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Health Matters: 'Well-chosen actions and treatment have chance of working'

By Dr Tim Allison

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Many people have been suffering from cold and flu symptoms this winter.
Many people have been suffering from cold and flu symptoms this winter.

The start of the year is often a time when we try to predict what will happen over the next 12 months.

Will the year 2023 be different from 2022? Will the Chinese year of the rabbit be different from the year of the tiger? Will our health of ourselves or our friends and family be better or worse during the year? Will Covid be around at the end of the year? Will the pressure on NHS services be any less?

Some people will try to make confident and detailed predictions about the future, but few will be correct if we look back in a year’s time. Perhaps that is why it is not too common to look back at previous predictions from last year to see what has happened.

I won’t make much in the way of predictions, but there are some things that we can be pretty confident about.

Related: Health Matters: Keeping up with a healthy lifestyle is what is important

Respiratory infections are more common in the winter because people stay inside and have close contact with each other. They also tend to follow similar patters from place to place and from year to year. So, I am fairly sure that Covid will become less common over the summer but is likely to come back in the autumn and winter.

Flu has had a much bigger impact this year than for several years. This is likely to continue for several more weeks, echoing what happened with the same virus in Australia during their winter in 2022.

Predicting what will happen to our own health is more difficult. There are so many different things that could happen to us that we can rarely be sure precisely what will happen to our health. We can though consider what is more likely to happen and what is less likely to happen. We can then do things that increase the likelihood of good things happening and decrease the chance of bad things happening.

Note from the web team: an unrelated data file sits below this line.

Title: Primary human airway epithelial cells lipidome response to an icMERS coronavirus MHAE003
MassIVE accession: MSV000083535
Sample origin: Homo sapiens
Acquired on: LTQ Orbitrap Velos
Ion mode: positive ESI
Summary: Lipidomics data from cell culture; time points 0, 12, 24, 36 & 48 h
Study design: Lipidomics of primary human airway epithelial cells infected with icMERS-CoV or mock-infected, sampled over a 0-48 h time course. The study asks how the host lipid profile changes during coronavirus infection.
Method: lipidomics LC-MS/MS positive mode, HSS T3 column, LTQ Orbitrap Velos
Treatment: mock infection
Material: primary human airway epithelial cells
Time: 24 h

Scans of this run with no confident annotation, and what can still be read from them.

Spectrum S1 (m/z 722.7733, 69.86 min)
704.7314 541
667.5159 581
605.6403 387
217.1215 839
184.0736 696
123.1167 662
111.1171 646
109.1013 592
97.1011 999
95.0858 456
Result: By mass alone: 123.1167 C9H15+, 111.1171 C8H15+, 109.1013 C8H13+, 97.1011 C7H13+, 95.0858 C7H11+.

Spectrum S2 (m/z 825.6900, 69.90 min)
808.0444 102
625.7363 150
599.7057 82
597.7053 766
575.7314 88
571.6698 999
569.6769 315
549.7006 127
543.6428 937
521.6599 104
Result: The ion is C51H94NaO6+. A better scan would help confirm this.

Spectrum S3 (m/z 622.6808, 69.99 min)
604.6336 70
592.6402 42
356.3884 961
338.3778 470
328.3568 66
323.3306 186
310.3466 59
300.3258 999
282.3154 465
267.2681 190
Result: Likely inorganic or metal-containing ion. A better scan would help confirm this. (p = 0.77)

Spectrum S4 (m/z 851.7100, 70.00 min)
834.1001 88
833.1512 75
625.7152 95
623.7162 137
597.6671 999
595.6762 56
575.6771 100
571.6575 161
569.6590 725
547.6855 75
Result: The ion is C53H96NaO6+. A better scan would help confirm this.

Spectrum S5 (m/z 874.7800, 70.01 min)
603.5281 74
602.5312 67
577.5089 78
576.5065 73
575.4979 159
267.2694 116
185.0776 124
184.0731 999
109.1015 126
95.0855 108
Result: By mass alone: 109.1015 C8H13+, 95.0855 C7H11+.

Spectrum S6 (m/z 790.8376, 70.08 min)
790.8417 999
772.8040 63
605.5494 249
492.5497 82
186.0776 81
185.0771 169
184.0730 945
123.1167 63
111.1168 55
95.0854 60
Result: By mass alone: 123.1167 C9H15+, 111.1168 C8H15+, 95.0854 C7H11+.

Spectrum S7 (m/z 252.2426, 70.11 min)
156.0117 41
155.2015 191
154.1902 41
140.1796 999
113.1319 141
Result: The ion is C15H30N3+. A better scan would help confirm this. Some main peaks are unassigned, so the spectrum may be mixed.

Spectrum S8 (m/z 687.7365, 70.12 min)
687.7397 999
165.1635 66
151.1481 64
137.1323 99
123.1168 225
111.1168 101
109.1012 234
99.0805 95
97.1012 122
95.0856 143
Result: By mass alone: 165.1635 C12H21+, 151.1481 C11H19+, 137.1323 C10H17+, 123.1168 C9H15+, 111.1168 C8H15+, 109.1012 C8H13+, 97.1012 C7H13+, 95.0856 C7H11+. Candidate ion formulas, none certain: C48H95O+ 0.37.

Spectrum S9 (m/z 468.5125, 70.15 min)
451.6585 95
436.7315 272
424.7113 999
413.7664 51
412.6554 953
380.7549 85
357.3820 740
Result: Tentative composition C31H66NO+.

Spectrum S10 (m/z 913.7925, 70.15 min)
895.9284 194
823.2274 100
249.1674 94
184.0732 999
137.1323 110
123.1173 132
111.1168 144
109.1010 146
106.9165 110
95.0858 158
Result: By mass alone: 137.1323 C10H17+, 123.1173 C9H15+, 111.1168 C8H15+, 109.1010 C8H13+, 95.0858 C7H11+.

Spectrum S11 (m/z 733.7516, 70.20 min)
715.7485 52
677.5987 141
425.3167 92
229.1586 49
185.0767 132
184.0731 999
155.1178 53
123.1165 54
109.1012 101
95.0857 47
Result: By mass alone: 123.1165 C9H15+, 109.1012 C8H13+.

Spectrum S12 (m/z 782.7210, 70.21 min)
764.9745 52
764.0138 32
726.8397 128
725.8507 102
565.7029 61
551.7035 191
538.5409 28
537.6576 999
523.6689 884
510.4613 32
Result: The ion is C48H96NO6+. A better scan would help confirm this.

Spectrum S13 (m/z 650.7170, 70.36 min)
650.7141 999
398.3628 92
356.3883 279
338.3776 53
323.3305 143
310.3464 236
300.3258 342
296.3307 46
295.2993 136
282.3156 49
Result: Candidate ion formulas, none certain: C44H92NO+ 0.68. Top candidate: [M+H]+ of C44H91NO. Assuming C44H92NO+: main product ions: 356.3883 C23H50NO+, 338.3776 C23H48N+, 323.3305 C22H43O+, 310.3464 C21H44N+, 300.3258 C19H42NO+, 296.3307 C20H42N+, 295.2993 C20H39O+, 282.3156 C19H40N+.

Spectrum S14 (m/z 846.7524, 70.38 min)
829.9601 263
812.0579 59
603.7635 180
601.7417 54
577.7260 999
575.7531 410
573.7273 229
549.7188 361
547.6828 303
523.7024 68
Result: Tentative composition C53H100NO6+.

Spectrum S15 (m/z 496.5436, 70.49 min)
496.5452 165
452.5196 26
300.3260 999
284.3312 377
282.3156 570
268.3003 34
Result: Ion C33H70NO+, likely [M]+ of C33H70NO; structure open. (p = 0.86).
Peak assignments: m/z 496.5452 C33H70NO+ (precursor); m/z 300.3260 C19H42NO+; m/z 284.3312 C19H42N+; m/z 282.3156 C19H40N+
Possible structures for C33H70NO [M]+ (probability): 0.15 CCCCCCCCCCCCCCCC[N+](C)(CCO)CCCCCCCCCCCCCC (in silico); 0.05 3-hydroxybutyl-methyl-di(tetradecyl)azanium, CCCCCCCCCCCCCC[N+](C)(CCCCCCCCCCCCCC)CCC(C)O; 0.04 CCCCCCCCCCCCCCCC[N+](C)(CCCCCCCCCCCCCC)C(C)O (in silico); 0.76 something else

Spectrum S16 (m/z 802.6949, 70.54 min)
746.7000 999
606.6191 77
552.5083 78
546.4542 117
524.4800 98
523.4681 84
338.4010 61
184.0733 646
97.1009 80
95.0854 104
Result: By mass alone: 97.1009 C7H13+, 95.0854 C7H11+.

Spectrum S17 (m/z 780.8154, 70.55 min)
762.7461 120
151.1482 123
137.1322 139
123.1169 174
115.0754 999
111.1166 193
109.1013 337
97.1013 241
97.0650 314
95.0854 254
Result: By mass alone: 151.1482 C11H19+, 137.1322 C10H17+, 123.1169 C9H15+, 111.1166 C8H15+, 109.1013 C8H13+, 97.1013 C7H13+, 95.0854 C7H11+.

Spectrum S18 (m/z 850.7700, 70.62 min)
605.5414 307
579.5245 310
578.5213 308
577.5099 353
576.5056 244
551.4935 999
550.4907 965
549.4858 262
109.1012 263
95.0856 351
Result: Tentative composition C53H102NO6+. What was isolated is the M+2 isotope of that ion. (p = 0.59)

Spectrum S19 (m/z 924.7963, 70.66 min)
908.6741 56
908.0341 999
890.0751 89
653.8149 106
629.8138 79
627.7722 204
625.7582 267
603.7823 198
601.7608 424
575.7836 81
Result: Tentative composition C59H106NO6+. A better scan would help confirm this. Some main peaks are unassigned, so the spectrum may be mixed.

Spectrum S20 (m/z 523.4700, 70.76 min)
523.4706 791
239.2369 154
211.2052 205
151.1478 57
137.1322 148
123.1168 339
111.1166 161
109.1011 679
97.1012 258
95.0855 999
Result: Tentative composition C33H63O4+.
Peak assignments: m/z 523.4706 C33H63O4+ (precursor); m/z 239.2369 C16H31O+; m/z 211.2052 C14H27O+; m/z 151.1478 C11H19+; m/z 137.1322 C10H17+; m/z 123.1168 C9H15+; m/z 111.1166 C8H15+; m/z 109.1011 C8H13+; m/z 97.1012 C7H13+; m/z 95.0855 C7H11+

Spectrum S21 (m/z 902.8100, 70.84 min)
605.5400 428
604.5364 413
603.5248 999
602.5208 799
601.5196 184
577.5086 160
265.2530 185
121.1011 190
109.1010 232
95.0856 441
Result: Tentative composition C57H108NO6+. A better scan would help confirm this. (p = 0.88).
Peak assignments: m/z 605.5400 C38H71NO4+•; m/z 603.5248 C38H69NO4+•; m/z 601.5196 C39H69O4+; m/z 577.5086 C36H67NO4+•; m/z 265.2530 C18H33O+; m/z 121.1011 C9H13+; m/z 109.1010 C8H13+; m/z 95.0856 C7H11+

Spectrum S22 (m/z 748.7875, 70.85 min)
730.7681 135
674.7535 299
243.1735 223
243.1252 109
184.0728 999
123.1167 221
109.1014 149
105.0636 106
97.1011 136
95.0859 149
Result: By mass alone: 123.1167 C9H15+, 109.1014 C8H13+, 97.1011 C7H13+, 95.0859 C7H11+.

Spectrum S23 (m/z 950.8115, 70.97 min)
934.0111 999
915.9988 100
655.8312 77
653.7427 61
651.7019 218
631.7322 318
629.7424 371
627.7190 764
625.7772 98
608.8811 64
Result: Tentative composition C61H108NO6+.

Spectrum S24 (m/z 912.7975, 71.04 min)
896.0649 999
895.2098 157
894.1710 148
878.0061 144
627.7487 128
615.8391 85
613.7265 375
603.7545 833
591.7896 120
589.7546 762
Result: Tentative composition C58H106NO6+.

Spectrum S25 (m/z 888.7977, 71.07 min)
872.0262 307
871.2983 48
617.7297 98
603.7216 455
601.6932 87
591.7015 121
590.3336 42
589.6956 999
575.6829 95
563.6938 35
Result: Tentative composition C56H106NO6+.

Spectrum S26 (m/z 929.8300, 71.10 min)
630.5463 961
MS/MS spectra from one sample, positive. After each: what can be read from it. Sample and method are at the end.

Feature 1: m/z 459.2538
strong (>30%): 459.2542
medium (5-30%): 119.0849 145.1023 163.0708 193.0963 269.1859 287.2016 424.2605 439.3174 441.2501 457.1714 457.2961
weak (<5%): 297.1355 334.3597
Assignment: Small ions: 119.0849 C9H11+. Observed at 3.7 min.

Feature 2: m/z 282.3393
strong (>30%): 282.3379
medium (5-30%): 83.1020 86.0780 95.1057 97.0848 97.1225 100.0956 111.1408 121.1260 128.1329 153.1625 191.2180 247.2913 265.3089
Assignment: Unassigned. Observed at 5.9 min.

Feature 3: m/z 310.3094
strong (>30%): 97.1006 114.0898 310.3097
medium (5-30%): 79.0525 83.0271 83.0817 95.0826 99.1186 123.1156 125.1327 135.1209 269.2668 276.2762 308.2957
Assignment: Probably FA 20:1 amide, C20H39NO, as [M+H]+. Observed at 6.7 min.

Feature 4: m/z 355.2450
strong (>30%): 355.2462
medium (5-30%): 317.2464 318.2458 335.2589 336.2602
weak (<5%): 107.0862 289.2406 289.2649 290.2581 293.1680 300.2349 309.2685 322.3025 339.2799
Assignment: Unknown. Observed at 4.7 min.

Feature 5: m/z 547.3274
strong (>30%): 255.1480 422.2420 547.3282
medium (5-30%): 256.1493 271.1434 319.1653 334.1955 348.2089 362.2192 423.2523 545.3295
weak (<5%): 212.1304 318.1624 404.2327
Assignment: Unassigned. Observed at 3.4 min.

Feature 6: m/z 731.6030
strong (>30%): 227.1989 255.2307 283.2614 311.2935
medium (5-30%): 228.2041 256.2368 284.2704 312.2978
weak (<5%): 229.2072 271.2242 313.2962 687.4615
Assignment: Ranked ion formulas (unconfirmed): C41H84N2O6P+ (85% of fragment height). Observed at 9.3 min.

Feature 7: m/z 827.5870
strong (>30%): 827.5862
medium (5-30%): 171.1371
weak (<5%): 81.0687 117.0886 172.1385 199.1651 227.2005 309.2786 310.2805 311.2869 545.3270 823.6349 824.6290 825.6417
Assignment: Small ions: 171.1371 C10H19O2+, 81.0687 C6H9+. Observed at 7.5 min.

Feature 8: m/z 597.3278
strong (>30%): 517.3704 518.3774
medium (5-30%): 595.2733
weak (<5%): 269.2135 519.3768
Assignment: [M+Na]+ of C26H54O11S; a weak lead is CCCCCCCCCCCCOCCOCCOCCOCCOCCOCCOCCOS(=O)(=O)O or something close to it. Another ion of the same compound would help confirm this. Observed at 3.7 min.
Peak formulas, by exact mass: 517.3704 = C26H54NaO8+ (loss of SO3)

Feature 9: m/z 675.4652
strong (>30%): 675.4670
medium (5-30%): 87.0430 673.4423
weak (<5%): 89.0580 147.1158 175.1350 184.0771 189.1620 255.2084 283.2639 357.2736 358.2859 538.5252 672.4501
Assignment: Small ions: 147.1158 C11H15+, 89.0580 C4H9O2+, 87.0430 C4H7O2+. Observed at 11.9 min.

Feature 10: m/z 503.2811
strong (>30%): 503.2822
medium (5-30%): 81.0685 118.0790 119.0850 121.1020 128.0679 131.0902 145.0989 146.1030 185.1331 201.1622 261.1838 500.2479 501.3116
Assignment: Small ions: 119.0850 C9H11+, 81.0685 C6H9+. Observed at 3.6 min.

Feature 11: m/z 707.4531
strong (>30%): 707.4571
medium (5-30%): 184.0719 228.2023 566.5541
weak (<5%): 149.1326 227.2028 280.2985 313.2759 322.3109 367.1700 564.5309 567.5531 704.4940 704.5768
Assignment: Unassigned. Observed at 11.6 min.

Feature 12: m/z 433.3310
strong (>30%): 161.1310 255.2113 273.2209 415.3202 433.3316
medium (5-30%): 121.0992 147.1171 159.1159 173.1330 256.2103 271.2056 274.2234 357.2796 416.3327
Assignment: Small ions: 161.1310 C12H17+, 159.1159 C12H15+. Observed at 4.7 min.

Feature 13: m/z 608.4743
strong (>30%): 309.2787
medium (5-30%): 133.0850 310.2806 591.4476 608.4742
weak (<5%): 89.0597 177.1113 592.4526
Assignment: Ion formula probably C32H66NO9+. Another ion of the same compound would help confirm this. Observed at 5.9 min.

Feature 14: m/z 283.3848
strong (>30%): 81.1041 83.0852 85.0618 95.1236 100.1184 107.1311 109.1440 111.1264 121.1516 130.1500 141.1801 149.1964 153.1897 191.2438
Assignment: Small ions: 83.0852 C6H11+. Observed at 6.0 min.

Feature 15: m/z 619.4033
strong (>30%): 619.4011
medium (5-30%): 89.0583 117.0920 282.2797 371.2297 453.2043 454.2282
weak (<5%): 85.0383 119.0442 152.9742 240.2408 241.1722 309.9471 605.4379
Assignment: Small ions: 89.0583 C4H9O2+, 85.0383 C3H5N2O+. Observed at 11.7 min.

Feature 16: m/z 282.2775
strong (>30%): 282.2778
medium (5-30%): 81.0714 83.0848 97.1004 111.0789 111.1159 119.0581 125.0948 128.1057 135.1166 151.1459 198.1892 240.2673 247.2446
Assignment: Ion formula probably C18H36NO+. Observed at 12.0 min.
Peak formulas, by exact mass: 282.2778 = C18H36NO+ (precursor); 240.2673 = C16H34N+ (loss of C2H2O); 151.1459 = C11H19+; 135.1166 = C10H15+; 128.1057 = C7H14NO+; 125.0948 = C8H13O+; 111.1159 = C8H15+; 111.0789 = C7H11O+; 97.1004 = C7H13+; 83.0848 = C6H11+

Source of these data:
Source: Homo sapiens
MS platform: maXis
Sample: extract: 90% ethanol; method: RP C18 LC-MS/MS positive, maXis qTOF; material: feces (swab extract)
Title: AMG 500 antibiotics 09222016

Our actions, or medical treatments for that matter, will not always improve things, but well-chosen actions and treatment have the best chance of working.

An example of the use of probability or likelihood in deciding on treatment is the use of statin drugs to lower cholesterol and this has been highlighted in the media recently. For many people the decision on whether to take a statin is based on their likelihood of having a stroke or heart attack. If that risk reaches a certain level, it will be best, on balance, to take a statin.

Dr Tim Allison, director of public health for NHS Highland.
Dr Tim Allison, director of public health for NHS Highland.

There is a balance of risks and benefits with most treatments or actions, but some are more straightforward than others.

Physical activity and a healthy diet are extremely likely to improve our health. We cannot be sure how much they will help, but we can be pretty certain they will. It is a similar case for vaccination.

The future is difficult to predict accurately, but we can still do things that will make it more likely to turn out well.

– Dr Tim Allison is NHS Highland’s director of public health and policy.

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